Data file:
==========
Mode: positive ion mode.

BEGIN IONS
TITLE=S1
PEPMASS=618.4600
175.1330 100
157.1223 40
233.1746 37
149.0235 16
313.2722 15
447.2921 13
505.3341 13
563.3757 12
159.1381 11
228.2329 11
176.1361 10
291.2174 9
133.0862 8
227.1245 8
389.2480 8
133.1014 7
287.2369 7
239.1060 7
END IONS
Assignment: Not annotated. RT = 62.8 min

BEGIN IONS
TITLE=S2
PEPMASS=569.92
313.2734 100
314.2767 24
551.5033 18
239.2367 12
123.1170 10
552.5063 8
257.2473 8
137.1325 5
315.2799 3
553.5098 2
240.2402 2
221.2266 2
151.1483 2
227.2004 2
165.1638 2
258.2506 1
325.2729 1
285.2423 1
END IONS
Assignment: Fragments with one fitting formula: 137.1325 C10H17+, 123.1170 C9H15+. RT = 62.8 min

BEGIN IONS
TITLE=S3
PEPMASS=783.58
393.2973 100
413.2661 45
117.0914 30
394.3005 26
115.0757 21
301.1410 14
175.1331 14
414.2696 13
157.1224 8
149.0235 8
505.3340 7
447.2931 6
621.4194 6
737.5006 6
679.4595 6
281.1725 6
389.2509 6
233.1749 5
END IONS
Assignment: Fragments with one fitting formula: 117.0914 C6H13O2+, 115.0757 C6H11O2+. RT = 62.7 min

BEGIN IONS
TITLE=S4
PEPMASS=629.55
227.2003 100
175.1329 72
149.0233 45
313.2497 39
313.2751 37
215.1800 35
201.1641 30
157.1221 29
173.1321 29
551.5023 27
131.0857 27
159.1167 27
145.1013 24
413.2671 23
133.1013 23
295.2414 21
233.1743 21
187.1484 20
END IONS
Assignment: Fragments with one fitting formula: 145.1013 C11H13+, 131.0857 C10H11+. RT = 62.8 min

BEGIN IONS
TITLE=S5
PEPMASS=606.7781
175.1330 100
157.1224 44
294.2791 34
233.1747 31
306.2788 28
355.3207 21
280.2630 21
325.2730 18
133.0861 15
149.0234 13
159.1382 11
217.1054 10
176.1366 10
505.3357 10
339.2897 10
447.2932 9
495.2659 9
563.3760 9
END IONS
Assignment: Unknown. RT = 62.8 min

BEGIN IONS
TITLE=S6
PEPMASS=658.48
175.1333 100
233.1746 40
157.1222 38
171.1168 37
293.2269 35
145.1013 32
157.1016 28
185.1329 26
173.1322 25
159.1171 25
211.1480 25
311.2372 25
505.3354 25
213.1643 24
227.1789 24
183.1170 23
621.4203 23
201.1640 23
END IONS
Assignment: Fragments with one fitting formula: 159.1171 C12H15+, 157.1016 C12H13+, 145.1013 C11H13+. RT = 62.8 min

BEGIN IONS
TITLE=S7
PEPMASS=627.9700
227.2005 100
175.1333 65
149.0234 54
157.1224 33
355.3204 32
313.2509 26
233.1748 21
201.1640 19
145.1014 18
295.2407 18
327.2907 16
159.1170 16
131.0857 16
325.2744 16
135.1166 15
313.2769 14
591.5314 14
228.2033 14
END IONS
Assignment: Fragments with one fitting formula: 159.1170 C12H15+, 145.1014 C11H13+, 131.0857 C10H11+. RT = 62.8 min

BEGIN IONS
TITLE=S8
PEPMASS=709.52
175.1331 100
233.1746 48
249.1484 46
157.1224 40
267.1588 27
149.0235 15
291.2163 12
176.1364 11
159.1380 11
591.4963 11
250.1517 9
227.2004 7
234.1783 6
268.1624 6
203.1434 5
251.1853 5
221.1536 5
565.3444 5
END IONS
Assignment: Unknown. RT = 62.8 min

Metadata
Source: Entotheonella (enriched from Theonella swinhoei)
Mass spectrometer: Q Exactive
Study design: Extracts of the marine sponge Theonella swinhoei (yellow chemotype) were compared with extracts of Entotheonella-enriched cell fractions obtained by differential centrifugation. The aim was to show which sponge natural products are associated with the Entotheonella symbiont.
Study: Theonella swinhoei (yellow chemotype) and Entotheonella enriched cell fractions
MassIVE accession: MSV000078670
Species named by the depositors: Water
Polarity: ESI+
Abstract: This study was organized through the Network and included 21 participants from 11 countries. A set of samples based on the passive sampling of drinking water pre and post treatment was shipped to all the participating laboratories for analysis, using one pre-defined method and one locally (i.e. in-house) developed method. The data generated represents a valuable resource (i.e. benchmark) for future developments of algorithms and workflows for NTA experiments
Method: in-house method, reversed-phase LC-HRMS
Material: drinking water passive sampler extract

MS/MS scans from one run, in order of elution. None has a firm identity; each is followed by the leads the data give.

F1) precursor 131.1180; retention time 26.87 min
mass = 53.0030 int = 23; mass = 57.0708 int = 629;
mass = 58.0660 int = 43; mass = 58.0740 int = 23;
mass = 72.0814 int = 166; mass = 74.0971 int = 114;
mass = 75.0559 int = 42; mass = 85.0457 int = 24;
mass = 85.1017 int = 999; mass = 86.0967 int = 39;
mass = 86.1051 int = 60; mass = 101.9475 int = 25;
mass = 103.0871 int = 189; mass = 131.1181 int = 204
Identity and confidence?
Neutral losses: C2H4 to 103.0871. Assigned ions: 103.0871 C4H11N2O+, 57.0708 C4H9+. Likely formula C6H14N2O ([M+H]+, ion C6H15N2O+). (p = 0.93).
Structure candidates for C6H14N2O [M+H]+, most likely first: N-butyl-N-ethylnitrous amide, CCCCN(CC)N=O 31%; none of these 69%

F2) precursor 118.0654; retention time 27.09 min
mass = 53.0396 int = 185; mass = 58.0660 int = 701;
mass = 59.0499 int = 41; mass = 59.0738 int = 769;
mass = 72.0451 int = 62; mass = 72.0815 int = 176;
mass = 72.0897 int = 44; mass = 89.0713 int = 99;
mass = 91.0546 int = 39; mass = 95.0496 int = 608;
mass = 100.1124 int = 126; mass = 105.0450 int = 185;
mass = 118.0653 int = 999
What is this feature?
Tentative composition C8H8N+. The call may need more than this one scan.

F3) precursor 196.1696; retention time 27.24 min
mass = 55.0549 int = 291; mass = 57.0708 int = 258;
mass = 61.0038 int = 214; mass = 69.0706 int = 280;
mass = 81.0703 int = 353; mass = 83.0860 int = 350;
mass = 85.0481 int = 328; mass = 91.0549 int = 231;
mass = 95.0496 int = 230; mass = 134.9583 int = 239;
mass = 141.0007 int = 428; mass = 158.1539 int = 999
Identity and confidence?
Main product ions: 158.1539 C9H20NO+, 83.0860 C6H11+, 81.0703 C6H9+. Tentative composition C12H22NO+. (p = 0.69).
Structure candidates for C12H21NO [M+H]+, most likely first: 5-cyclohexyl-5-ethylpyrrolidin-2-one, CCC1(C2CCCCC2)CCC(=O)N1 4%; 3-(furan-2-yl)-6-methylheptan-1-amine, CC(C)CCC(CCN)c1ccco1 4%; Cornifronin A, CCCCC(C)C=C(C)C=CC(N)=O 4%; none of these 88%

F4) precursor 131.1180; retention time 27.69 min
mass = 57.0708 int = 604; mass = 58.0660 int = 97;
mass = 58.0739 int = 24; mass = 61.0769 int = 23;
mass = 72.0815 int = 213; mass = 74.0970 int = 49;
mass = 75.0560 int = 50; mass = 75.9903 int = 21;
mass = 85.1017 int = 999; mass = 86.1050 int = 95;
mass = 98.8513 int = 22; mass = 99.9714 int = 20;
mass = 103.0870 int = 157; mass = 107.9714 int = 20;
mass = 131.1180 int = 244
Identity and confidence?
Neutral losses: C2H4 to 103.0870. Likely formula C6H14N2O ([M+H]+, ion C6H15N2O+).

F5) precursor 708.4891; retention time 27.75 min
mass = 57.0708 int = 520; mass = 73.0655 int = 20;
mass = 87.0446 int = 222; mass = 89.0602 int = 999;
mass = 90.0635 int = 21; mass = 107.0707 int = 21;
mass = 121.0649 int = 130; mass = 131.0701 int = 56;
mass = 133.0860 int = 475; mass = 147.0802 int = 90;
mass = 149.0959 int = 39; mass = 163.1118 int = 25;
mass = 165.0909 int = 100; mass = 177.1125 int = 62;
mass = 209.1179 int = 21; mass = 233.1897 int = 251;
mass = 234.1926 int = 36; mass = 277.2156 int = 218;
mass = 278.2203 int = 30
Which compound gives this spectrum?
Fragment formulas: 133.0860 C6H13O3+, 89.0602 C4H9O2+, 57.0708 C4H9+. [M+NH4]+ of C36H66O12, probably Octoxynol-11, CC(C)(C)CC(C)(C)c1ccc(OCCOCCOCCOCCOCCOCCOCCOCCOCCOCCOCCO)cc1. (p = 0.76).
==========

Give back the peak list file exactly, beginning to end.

Mode: positive ion mode.

BEGIN IONS
TITLE=S1
PEPMASS=618.4600
175.1330 100
157.1223 40
233.1746 37
149.0235 16
313.2722 15
447.2921 13
505.3341 13
563.3757 12
159.1381 11
228.2329 11
176.1361 10
291.2174 9
133.0862 8
227.1245 8
389.2480 8
133.1014 7
287.2369 7
239.1060 7
END IONS
Assignment: Not annotated. RT = 62.8 min

BEGIN IONS
TITLE=S2
PEPMASS=569.92
313.2734 100
314.2767 24
551.5033 18
239.2367 12
123.1170 10
552.5063 8
257.2473 8
137.1325 5
315.2799 3
553.5098 2
240.2402 2
221.2266 2
151.1483 2
227.2004 2
165.1638 2
258.2506 1
325.2729 1
285.2423 1
END IONS
Assignment: Fragments with one fitting formula: 137.1325 C10H17+, 123.1170 C9H15+. RT = 62.8 min

BEGIN IONS
TITLE=S3
PEPMASS=783.58
393.2973 100
413.2661 45
117.0914 30
394.3005 26
115.0757 21
301.1410 14
175.1331 14
414.2696 13
157.1224 8
149.0235 8
505.3340 7
447.2931 6
621.4194 6
737.5006 6
679.4595 6
281.1725 6
389.2509 6
233.1749 5
END IONS
Assignment: Fragments with one fitting formula: 117.0914 C6H13O2+, 115.0757 C6H11O2+. RT = 62.7 min

BEGIN IONS
TITLE=S4
PEPMASS=629.55
227.2003 100
175.1329 72
149.0233 45
313.2497 39
313.2751 37
215.1800 35
201.1641 30
157.1221 29
173.1321 29
551.5023 27
131.0857 27
159.1167 27
145.1013 24
413.2671 23
133.1013 23
295.2414 21
233.1743 21
187.1484 20
END IONS
Assignment: Fragments with one fitting formula: 145.1013 C11H13+, 131.0857 C10H11+. RT = 62.8 min

BEGIN IONS
TITLE=S5
PEPMASS=606.7781
175.1330 100
157.1224 44
294.2791 34
233.1747 31
306.2788 28
355.3207 21
280.2630 21
325.2730 18
133.0861 15
149.0234 13
159.1382 11
217.1054 10
176.1366 10
505.3357 10
339.2897 10
447.2932 9
495.2659 9
563.3760 9
END IONS
Assignment: Unknown. RT = 62.8 min

BEGIN IONS
TITLE=S6
PEPMASS=658.48
175.1333 100
233.1746 40
157.1222 38
171.1168 37
293.2269 35
145.1013 32
157.1016 28
185.1329 26
173.1322 25
159.1171 25
211.1480 25
311.2372 25
505.3354 25
213.1643 24
227.1789 24
183.1170 23
621.4203 23
201.1640 23
END IONS
Assignment: Fragments with one fitting formula: 159.1171 C12H15+, 157.1016 C12H13+, 145.1013 C11H13+. RT = 62.8 min

BEGIN IONS
TITLE=S7
PEPMASS=627.9700
227.2005 100
175.1333 65
149.0234 54
157.1224 33
355.3204 32
313.2509 26
233.1748 21
201.1640 19
145.1014 18
295.2407 18
327.2907 16
159.1170 16
131.0857 16
325.2744 16
135.1166 15
313.2769 14
591.5314 14
228.2033 14
END IONS
Assignment: Fragments with one fitting formula: 159.1170 C12H15+, 145.1014 C11H13+, 131.0857 C10H11+. RT = 62.8 min

BEGIN IONS
TITLE=S8
PEPMASS=709.52
175.1331 100
233.1746 48
249.1484 46
157.1224 40
267.1588 27
149.0235 15
291.2163 12
176.1364 11
159.1380 11
591.4963 11
250.1517 9
227.2004 7
234.1783 6
268.1624 6
203.1434 5
251.1853 5
221.1536 5
565.3444 5
END IONS
Assignment: Unknown. RT = 62.8 min

Metadata
Source: Entotheonella (enriched from Theonella swinhoei)
Mass spectrometer: Q Exactive
Study design: Extracts of the marine sponge Theonella swinhoei (yellow chemotype) were compared with extracts of Entotheonella-enriched cell fractions obtained by differential centrifugation. The aim was to show which sponge natural products are associated with the Entotheonella symbiont.
Study: Theonella swinhoei (yellow chemotype) and Entotheonella enriched cell fractions
MassIVE accession: MSV000078670
Species named by the depositors: Water
Polarity: ESI+
Abstract: This study was organized through the Network and included 21 participants from 11 countries. A set of samples based on the passive sampling of drinking water pre and post treatment was shipped to all the participating laboratories for analysis, using one pre-defined method and one locally (i.e. in-house) developed method. The data generated represents a valuable resource (i.e. benchmark) for future developments of algorithms and workflows for NTA experiments
Method: in-house method, reversed-phase LC-HRMS
Material: drinking water passive sampler extract

MS/MS scans from one run, in order of elution. None has a firm identity; each is followed by the leads the data give.

F1) precursor 131.1180; retention time 26.87 min
mass = 53.0030 int = 23; mass = 57.0708 int = 629;
mass = 58.0660 int = 43; mass = 58.0740 int = 23;
mass = 72.0814 int = 166; mass = 74.0971 int = 114;
mass = 75.0559 int = 42; mass = 85.0457 int = 24;
mass = 85.1017 int = 999; mass = 86.0967 int = 39;
mass = 86.1051 int = 60; mass = 101.9475 int = 25;
mass = 103.0871 int = 189; mass = 131.1181 int = 204
Identity and confidence?
Neutral losses: C2H4 to 103.0871. Assigned ions: 103.0871 C4H11N2O+, 57.0708 C4H9+. Likely formula C6H14N2O ([M+H]+, ion C6H15N2O+). (p = 0.93).
Structure candidates for C6H14N2O [M+H]+, most likely first: N-butyl-N-ethylnitrous amide, CCCCN(CC)N=O 31%; none of these 69%

F2) precursor 118.0654; retention time 27.09 min
mass = 53.0396 int = 185; mass = 58.0660 int = 701;
mass = 59.0499 int = 41; mass = 59.0738 int = 769;
mass = 72.0451 int = 62; mass = 72.0815 int = 176;
mass = 72.0897 int = 44; mass = 89.0713 int = 99;
mass = 91.0546 int = 39; mass = 95.0496 int = 608;
mass = 100.1124 int = 126; mass = 105.0450 int = 185;
mass = 118.0653 int = 999
What is this feature?
Tentative composition C8H8N+. The call may need more than this one scan.

F3) precursor 196.1696; retention time 27.24 min
mass = 55.0549 int = 291; mass = 57.0708 int = 258;
mass = 61.0038 int = 214; mass = 69.0706 int = 280;
mass = 81.0703 int = 353; mass = 83.0860 int = 350;
mass = 85.0481 int = 328; mass = 91.0549 int = 231;
mass = 95.0496 int = 230; mass = 134.9583 int = 239;
mass = 141.0007 int = 428; mass = 158.1539 int = 999
Identity and confidence?
Main product ions: 158.1539 C9H20NO+, 83.0860 C6H11+, 81.0703 C6H9+. Tentative composition C12H22NO+. (p = 0.69).
Structure candidates for C12H21NO [M+H]+, most likely first: 5-cyclohexyl-5-ethylpyrrolidin-2-one, CCC1(C2CCCCC2)CCC(=O)N1 4%; 3-(furan-2-yl)-6-methylheptan-1-amine, CC(C)CCC(CCN)c1ccco1 4%; Cornifronin A, CCCCC(C)C=C(C)C=CC(N)=O 4%; none of these 88%

F4) precursor 131.1180; retention time 27.69 min
mass = 57.0708 int = 604; mass = 58.0660 int = 97;
mass = 58.0739 int = 24; mass = 61.0769 int = 23;
mass = 72.0815 int = 213; mass = 74.0970 int = 49;
mass = 75.0560 int = 50; mass = 75.9903 int = 21;
mass = 85.1017 int = 999; mass = 86.1050 int = 95;
mass = 98.8513 int = 22; mass = 99.9714 int = 20;
mass = 103.0870 int = 157; mass = 107.9714 int = 20;
mass = 131.1180 int = 244
Identity and confidence?
Neutral losses: C2H4 to 103.0870. Likely formula C6H14N2O ([M+H]+, ion C6H15N2O+).

F5) precursor 708.4891; retention time 27.75 min
mass = 57.0708 int = 520; mass = 73.0655 int = 20;
mass = 87.0446 int = 222; mass = 89.0602 int = 999;
mass = 90.0635 int = 21; mass = 107.0707 int = 21;
mass = 121.0649 int = 130; mass = 131.0701 int = 56;
mass = 133.0860 int = 475; mass = 147.0802 int = 90;
mass = 149.0959 int = 39; mass = 163.1118 int = 25;
mass = 165.0909 int = 100; mass = 177.1125 int = 62;
mass = 209.1179 int = 21; mass = 233.1897 int = 251;
mass = 234.1926 int = 36; mass = 277.2156 int = 218;
mass = 278.2203 int = 30
Which compound gives this spectrum?
Fragment formulas: 133.0860 C6H13O3+, 89.0602 C4H9O2+, 57.0708 C4H9+. [M+NH4]+ of C36H66O12, probably Octoxynol-11, CC(C)(C)CC(C)(C)c1ccc(OCCOCCOCCOCCOCCOCCOCCOCCOCCOCCOCCO)cc1. (p = 0.76).